August 12, 1988. Expos 5, Mets 2 (12). This was Gary Carter’s first game back at Shea after he finally hit his 300th career homer. The Kid went about 8 jillion at-bats between dingers number 299 and 300, so it was more relief than celebration when he finally marked the milestone.
He was my favorite player when I was a kid. I’ve always had a soft spot for catchers, playing as they do the most injury-prone and thankless position in the game. He was a milk drinker on a team full of coke heads and hard party-ers. But despite his cheery demeanor, he was also an extremely hard nosed player, and his bat and leadership was one of the biggest reasons why the Mets won it all in 1986. (See: game 6, where he got the two-out single in the bottom of the tenth that got the ridiculous rally started.)
This game came at the end of a very long day in which me, my brothers, and my cousin acted like pure, unadulterated dicks. Any time the four of us got together was an occasion for chicanery of all kinds, usually involving the destruction of other people’s property. But even by the low standards to which our collective behavior was held, this day still stands out in my mother’s memory as one of our worst days ever.
The day began with us going to the Museum of Natural History, where we ran around like idiots, jumped down stairs, and played dangerously close to invaluable artifacts. For some reason, my mom and aunt thought it might be nice to follow up this fiasco with a trip to Chinatown for lunch.
I don’t think our palates were sophisticated enough to appreciate anything more nuanced than mac and cheese, so this Very Special Trip was basically a huge waste of money. Even worse, the four of us, ensconced at our own table, unleashed a torrent of Kiddie Racism that still shames me when I remember it. I won’t repeat anything we said, but rest assured we were neither subtle nor discreet. And it involved heavy use of the ninga-ninga-ning-ning song.
Was I a racist at age 10? Of course not. So why did I engage in such shameful behavior? I have no answer. Notorious criminals often blank on the hows and whys of their dastardly deeds, because they can’t face the truth about what they’ve done. It must have begun as a game of Can You Top This? and spiraled out of control. Like you strike up a conversation with somebody in a bar, start doing shots, and the next thing you know you’re beating a hobo with a sack of doorknobs.
The only thing I can say in my defense is that when me and my brothers got together with my cousin, it was like we entered some subatomic space where the rules of the universe no longer applied. I can’t explain it. Normally, I was terrified of getting into trouble and pissing off my mom. But get me together with my cousin and within five minutes I’d be concocting ways to burn down City Hall.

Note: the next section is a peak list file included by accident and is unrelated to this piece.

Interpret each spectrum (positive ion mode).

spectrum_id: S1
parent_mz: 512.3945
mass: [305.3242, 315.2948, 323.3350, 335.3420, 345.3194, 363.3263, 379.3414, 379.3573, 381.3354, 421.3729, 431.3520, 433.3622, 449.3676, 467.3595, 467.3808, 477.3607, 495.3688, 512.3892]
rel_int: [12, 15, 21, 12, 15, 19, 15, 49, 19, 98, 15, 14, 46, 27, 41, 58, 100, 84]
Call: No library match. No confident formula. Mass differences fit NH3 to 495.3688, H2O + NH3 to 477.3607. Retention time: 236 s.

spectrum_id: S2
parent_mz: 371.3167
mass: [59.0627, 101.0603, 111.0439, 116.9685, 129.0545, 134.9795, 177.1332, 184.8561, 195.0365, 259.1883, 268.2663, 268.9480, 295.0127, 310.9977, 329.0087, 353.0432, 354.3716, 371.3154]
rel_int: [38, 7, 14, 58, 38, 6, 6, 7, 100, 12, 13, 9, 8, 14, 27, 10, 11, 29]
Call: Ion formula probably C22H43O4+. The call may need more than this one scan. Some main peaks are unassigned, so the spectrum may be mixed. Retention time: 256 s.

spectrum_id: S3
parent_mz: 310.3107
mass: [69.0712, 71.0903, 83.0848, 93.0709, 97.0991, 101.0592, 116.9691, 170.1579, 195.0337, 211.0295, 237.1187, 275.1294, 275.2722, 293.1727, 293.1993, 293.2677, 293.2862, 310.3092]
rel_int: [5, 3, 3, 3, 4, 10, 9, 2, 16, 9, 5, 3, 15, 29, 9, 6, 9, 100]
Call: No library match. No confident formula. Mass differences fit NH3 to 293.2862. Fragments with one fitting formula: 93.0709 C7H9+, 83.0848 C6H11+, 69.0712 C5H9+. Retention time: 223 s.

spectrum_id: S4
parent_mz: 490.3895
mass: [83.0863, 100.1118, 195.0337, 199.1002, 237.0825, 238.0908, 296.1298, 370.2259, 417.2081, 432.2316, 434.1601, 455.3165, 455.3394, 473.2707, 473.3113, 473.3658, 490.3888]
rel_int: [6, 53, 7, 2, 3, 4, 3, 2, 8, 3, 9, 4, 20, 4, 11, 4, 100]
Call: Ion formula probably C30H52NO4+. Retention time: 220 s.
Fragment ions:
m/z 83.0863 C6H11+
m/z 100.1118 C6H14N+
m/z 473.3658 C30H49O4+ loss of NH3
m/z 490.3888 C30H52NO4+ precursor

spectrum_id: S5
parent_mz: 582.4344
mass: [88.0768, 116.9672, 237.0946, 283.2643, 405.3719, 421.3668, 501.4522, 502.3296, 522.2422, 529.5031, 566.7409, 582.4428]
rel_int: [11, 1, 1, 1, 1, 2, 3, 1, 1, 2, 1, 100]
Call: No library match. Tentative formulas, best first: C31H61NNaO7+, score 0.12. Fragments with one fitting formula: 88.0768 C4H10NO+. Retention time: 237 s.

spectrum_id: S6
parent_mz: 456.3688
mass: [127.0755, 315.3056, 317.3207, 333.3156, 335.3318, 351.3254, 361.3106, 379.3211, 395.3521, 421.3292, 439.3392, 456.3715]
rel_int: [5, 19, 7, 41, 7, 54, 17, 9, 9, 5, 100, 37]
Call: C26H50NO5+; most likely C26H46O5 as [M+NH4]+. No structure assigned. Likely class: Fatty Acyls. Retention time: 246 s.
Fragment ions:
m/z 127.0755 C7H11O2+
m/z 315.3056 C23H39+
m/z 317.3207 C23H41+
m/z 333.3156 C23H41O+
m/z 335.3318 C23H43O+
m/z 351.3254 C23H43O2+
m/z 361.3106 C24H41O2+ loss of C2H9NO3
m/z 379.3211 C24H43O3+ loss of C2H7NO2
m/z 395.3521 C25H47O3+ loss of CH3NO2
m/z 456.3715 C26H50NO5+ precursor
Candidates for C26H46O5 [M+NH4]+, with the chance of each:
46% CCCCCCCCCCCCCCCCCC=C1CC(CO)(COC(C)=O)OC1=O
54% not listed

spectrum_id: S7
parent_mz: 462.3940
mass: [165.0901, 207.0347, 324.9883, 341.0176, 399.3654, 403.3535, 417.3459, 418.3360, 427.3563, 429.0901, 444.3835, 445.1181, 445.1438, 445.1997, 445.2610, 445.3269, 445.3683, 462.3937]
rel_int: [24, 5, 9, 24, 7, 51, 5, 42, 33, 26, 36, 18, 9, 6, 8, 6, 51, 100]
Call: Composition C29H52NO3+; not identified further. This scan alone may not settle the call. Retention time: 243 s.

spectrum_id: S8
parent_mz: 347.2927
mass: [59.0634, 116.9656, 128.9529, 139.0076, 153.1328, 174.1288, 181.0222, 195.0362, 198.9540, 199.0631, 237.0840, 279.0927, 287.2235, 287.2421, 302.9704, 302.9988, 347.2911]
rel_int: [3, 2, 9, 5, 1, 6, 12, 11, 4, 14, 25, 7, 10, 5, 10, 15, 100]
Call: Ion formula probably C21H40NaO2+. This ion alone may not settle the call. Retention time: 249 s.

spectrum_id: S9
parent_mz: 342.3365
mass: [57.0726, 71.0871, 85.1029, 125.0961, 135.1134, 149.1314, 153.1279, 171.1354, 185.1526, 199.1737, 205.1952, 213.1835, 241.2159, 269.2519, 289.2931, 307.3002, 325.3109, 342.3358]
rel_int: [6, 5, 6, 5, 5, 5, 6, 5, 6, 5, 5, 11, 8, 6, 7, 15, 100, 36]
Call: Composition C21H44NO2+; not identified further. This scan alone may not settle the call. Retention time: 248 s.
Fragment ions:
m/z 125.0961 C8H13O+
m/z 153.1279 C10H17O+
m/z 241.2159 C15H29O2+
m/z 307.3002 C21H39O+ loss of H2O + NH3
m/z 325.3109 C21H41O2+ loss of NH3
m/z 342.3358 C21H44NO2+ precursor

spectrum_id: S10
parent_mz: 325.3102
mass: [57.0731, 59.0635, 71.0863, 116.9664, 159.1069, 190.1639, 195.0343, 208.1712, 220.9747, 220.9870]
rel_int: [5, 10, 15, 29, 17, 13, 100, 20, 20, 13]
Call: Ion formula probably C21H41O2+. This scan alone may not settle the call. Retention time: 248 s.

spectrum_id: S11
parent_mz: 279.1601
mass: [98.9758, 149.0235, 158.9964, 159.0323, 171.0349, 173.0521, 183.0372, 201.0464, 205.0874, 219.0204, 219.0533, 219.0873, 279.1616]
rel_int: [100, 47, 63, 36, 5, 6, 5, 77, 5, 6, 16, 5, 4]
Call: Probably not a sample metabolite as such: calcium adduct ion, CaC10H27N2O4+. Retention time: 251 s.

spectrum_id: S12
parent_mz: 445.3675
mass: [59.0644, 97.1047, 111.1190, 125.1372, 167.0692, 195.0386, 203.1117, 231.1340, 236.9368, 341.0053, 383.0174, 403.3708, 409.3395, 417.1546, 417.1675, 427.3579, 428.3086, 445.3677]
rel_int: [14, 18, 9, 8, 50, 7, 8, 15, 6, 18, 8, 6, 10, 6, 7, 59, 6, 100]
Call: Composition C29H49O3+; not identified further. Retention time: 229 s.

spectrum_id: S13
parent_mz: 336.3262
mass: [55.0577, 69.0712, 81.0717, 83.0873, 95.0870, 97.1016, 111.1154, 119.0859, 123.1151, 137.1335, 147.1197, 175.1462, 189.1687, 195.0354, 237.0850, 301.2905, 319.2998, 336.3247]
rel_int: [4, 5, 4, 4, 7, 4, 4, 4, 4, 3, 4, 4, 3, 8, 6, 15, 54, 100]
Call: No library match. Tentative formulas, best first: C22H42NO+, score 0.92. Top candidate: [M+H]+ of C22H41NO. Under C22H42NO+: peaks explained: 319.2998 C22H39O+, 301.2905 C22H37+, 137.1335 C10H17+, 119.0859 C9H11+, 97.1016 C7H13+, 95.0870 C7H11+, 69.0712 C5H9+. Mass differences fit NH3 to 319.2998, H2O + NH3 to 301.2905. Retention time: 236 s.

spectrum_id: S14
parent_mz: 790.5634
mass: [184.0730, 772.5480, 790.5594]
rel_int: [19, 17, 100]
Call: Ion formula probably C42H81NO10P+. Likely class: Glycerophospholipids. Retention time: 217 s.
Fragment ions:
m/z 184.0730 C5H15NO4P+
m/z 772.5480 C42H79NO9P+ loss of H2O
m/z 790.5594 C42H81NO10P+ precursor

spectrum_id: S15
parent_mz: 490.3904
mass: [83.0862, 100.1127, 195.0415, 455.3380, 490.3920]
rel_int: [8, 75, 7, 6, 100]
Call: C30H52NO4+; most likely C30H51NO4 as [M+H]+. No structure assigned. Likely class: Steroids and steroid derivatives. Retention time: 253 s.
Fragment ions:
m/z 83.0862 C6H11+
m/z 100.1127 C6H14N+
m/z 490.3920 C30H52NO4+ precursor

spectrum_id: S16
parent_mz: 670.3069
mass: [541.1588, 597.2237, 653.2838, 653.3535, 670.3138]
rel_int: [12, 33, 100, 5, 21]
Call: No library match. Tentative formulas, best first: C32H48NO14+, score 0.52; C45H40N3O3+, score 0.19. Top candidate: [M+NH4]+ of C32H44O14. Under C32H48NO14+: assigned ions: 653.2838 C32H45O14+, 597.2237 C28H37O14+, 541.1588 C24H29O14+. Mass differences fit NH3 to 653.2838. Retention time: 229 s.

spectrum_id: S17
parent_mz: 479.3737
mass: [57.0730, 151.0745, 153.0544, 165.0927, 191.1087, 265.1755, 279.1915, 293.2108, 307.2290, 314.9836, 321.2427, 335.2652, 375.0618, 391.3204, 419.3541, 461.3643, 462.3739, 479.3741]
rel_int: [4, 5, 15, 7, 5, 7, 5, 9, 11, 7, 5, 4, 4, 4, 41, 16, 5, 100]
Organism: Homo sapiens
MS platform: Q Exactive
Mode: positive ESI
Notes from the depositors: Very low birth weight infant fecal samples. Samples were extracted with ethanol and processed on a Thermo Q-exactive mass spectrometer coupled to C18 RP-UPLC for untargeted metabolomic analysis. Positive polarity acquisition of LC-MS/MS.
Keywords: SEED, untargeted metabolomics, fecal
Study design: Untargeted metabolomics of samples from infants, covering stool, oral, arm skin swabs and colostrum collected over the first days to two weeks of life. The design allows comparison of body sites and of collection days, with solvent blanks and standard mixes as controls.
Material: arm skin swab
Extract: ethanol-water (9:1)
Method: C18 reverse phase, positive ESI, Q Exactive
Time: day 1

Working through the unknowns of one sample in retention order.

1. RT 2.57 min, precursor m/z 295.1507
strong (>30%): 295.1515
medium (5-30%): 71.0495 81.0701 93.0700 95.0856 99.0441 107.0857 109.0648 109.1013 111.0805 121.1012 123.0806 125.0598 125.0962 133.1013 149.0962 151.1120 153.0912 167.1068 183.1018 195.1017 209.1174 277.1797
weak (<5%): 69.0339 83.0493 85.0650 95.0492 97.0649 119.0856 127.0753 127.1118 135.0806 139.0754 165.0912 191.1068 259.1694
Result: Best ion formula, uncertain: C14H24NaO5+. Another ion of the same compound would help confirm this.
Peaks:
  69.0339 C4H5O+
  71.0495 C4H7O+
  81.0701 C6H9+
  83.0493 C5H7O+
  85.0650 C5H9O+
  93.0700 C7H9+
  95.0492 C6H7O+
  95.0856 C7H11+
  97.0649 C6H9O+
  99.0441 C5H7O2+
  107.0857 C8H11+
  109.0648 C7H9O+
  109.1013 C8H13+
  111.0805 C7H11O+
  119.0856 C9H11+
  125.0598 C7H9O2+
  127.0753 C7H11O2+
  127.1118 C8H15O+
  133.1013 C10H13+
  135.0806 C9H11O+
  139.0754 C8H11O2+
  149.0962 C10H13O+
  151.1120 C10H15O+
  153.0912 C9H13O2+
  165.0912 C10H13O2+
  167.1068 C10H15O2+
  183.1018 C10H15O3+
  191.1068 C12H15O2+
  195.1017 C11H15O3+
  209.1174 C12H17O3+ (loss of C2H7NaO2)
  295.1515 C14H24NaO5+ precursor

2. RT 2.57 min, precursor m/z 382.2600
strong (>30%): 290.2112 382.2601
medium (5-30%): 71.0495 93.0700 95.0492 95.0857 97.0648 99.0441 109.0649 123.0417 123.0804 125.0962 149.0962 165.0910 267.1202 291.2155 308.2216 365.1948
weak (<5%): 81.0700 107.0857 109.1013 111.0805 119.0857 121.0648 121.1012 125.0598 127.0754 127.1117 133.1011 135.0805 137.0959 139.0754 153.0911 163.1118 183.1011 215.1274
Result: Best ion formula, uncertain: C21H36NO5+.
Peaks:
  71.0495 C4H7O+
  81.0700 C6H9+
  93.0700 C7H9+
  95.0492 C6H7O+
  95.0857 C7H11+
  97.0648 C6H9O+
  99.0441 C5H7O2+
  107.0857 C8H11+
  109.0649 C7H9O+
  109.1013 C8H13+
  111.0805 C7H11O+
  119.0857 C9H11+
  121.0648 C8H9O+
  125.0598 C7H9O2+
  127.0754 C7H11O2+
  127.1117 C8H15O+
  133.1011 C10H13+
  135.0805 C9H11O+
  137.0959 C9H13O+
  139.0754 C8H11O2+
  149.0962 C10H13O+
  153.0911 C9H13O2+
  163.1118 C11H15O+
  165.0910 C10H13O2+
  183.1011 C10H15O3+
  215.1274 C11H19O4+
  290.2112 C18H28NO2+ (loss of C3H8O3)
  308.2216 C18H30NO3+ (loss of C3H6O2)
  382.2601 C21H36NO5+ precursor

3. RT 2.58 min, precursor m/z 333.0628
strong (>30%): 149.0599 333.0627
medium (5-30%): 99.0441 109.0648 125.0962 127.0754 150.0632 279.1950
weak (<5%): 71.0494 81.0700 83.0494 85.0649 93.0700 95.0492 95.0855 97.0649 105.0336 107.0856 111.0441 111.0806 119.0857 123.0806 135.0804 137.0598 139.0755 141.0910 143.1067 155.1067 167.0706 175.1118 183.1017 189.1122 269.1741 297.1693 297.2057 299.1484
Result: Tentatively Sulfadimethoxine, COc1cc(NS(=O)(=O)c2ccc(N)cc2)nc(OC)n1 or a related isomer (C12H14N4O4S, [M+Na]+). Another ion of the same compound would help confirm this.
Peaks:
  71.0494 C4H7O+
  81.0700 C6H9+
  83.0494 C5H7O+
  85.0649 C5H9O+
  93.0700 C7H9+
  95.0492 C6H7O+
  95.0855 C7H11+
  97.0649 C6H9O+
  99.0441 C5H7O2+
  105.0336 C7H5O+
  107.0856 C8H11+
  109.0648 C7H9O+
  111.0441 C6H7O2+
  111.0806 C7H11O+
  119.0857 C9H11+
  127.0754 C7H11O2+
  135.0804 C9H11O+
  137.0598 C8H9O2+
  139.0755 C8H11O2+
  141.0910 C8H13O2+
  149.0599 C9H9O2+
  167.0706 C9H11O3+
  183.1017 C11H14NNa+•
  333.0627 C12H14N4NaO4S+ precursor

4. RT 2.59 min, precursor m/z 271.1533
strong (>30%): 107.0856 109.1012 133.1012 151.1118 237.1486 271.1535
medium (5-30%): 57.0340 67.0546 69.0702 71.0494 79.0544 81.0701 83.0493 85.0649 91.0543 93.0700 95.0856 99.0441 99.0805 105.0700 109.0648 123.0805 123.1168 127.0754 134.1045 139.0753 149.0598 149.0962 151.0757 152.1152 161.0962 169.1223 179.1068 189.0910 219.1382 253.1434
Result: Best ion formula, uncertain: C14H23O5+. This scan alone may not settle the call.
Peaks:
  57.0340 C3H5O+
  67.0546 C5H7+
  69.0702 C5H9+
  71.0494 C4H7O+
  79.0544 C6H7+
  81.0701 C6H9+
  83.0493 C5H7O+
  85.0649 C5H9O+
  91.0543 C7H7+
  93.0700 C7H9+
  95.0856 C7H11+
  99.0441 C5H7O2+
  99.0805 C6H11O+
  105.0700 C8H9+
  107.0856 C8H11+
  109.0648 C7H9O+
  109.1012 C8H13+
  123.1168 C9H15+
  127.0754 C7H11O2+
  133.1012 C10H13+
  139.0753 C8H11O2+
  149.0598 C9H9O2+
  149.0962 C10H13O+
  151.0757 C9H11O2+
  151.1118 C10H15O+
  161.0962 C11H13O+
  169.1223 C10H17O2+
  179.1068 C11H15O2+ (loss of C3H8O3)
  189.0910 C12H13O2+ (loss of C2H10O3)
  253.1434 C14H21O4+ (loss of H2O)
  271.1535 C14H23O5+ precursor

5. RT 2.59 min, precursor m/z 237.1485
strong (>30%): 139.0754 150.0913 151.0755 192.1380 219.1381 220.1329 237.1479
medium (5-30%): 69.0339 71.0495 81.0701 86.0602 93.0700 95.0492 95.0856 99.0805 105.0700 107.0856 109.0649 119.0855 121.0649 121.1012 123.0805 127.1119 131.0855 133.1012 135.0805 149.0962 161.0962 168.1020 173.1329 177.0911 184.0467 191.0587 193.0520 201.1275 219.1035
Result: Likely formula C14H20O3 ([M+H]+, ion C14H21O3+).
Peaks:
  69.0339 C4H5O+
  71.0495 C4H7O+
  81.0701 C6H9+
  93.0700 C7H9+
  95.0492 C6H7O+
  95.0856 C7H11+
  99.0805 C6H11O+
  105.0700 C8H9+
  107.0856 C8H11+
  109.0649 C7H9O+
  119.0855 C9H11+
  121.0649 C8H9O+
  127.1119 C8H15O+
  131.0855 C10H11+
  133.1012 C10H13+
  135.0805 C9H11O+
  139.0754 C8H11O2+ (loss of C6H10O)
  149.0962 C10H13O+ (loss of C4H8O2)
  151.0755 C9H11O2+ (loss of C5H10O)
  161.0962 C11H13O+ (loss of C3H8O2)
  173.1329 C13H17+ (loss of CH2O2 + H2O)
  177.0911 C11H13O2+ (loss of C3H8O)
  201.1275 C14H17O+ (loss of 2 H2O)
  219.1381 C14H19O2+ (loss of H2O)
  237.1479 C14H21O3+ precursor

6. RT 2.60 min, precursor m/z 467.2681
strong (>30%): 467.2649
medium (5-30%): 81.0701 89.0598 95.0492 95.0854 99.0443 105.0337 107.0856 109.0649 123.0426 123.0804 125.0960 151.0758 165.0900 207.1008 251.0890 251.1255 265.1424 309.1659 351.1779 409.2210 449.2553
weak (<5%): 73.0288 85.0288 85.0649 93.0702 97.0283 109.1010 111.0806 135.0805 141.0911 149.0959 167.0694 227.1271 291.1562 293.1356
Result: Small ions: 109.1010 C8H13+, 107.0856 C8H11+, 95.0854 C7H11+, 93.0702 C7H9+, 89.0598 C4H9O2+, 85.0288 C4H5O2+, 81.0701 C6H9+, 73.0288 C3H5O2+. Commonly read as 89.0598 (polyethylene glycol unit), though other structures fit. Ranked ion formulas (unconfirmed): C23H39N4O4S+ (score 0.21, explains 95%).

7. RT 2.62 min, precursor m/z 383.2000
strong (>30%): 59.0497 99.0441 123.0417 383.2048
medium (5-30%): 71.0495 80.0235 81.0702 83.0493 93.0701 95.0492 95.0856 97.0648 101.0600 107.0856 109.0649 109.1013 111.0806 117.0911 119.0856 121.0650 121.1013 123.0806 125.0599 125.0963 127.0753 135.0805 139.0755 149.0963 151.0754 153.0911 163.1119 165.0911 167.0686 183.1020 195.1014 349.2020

I still can’t imagine why my mother didn’t drag us out of the restaurant and beat us within an inch of our lives. Maybe because we’d already paid for the food. Wasting food, under any circumstances, is an egregious offense in my family. My grandmother actually used to say “wasting food is a sin”. She was extremely Catholic, so when she said something was a sin, she meant it, fire and brimstone included.
For some reason, I have a distinct memory of the ride from lower Manhattan to Shea. It was overcast that afternoon. Driving up the BQE in the late afternoon gloom, Brooklyn looked like a smoldering post-apocalyptic Mad Max landscape. I thought it was awesome, hovering above all the 1980s urban blight in my aunt’s enormous Pontiac Bonneville. That car was so huge, when they built they had to account for the curvature of the
Oh, the game? Our seats were in the very last section of the upper deck in right field, in the very last row. We could see approximately 35% of the field. I remember that Gary Carter got an enormous ovation before each of his at bats, which didn’t help him at the plate, as he went 0-for-5. Other than that, I have very few concrete memories of the game. I certainly don’t remember, as Retrosheet tells me, that the Mets rallied from a 2-0 deficit to tie the game, only to lose the game in 12 innings.
I have a feeling we left before the game’s conclusion, because if my mother had spent any more time out with us maniacs, she would have strangled us to death. And no jury on earth would have convicted her.
Recently, my cousin reminded me that he spent a good chunk of the game kicking the seat in front of us. Why? Why not? God, we were dicks.